By Sally Derby
Charlesbridge, 2010. 191 pgs. Fiction.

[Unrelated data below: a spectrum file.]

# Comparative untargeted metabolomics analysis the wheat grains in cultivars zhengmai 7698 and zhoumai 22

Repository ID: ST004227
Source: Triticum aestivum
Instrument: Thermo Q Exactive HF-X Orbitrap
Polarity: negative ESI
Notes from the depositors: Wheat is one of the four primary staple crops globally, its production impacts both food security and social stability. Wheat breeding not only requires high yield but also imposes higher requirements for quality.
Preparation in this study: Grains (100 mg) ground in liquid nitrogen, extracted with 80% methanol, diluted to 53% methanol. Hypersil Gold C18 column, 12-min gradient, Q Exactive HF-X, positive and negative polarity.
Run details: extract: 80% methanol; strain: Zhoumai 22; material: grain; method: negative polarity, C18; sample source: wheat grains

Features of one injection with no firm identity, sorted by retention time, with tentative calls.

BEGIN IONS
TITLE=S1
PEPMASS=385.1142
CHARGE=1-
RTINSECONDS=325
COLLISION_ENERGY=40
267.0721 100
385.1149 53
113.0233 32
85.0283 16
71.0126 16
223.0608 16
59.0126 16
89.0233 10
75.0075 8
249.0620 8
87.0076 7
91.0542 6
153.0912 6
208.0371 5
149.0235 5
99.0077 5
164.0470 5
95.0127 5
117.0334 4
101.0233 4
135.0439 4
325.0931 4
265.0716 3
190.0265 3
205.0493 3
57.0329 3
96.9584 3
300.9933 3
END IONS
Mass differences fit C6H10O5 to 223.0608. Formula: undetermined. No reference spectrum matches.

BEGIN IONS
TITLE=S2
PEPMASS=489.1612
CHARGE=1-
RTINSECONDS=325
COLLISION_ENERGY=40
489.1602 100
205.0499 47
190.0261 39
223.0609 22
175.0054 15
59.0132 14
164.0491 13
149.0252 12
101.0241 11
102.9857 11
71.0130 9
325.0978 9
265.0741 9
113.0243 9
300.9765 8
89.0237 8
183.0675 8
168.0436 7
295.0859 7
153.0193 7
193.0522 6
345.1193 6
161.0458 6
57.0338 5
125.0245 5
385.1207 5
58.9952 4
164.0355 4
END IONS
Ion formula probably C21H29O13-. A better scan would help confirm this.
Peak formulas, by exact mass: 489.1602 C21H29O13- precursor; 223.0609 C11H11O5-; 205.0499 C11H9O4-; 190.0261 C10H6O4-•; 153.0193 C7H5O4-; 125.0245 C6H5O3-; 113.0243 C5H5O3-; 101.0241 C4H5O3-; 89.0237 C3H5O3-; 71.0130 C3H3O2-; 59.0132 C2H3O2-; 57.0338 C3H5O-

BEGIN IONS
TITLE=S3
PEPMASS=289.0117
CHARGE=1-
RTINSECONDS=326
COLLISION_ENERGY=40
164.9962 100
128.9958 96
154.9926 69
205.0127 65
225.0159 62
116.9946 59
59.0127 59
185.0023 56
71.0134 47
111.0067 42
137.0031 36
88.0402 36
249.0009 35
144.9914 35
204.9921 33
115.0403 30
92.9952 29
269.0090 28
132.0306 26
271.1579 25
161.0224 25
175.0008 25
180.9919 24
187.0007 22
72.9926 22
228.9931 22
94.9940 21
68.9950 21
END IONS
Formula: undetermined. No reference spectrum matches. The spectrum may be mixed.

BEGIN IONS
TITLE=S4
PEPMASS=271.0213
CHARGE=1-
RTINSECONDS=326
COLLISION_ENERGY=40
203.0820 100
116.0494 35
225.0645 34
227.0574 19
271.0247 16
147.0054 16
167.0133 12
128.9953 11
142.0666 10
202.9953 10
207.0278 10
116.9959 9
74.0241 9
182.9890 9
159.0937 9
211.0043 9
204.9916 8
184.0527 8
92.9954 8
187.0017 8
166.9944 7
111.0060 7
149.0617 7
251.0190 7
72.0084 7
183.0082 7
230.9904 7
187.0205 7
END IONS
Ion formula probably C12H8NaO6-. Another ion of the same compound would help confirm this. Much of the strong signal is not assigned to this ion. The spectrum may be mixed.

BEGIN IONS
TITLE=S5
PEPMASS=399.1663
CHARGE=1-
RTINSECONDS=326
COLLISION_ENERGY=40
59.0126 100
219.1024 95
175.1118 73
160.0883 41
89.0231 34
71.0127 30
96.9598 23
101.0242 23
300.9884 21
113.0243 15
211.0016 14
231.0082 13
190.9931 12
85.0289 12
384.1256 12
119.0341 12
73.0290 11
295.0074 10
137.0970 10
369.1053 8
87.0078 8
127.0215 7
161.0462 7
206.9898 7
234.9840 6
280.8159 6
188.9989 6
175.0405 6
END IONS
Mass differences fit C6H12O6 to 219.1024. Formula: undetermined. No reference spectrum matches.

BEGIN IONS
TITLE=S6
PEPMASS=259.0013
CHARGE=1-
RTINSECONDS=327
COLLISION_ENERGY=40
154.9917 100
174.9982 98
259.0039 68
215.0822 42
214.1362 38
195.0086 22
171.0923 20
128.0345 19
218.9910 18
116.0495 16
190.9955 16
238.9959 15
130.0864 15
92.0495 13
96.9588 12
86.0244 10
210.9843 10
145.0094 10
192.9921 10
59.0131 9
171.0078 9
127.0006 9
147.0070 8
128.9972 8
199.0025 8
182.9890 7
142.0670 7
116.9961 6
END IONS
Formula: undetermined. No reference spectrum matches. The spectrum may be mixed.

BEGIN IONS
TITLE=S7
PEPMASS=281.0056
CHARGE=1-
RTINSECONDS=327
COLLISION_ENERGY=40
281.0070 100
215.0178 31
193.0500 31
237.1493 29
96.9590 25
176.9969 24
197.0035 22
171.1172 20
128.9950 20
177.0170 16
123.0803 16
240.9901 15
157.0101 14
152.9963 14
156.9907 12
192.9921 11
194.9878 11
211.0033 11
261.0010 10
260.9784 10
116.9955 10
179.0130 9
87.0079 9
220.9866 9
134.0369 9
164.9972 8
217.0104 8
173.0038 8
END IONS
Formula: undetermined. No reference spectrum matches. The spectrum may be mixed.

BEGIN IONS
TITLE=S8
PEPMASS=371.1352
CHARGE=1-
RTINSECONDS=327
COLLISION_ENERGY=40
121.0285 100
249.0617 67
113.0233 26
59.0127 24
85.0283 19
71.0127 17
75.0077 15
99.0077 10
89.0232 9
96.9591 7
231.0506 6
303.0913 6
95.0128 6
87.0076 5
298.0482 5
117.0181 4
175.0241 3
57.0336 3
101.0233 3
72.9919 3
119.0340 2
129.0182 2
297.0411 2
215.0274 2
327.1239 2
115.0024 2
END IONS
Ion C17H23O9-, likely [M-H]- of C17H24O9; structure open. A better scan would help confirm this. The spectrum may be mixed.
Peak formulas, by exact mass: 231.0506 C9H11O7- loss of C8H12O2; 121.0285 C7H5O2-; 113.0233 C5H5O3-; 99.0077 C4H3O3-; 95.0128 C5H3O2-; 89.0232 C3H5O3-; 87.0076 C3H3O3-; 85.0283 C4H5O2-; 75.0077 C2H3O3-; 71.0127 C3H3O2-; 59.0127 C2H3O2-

Kyle's father has left their family to do some things he has always wanted to do, to "find himself." Angry and hurt as he is, Kyle finds solace in his family's annual trip to his Gram's cottage at the lake. But Gram has died, and Kyle's mom needs to sell the lake house because she can't afford the upkeep. Kyle alternates between happiness in the pleasures of the lake and bitterness at knowing this will be his last summer there. He takes a job rowing a neighbor out to fish, trying to make enough money to pay the cottage taxes and save it, but what he learns during the summer from his sisters, his brother Josh, his mother, and his neighbor Tom is worth more than the five dollars a morning he gets for rowing the lake. Kyle's Island is a gentle book, maybe too slow-moving for lots of kids, but rich with experience and comfort for children of divorce or abandonment, for anyone who needs a reminder not to judge others by appearance. Set in the 1970s, the story disconcerts a bit with the mother's casual smoking. Also, it's difficult to imagine anything more compelling to the father than his fine little family. Still, the bittersweet ending gives all the family some of what they want, and enough to make the future hopeful with a significant possibility of happiness.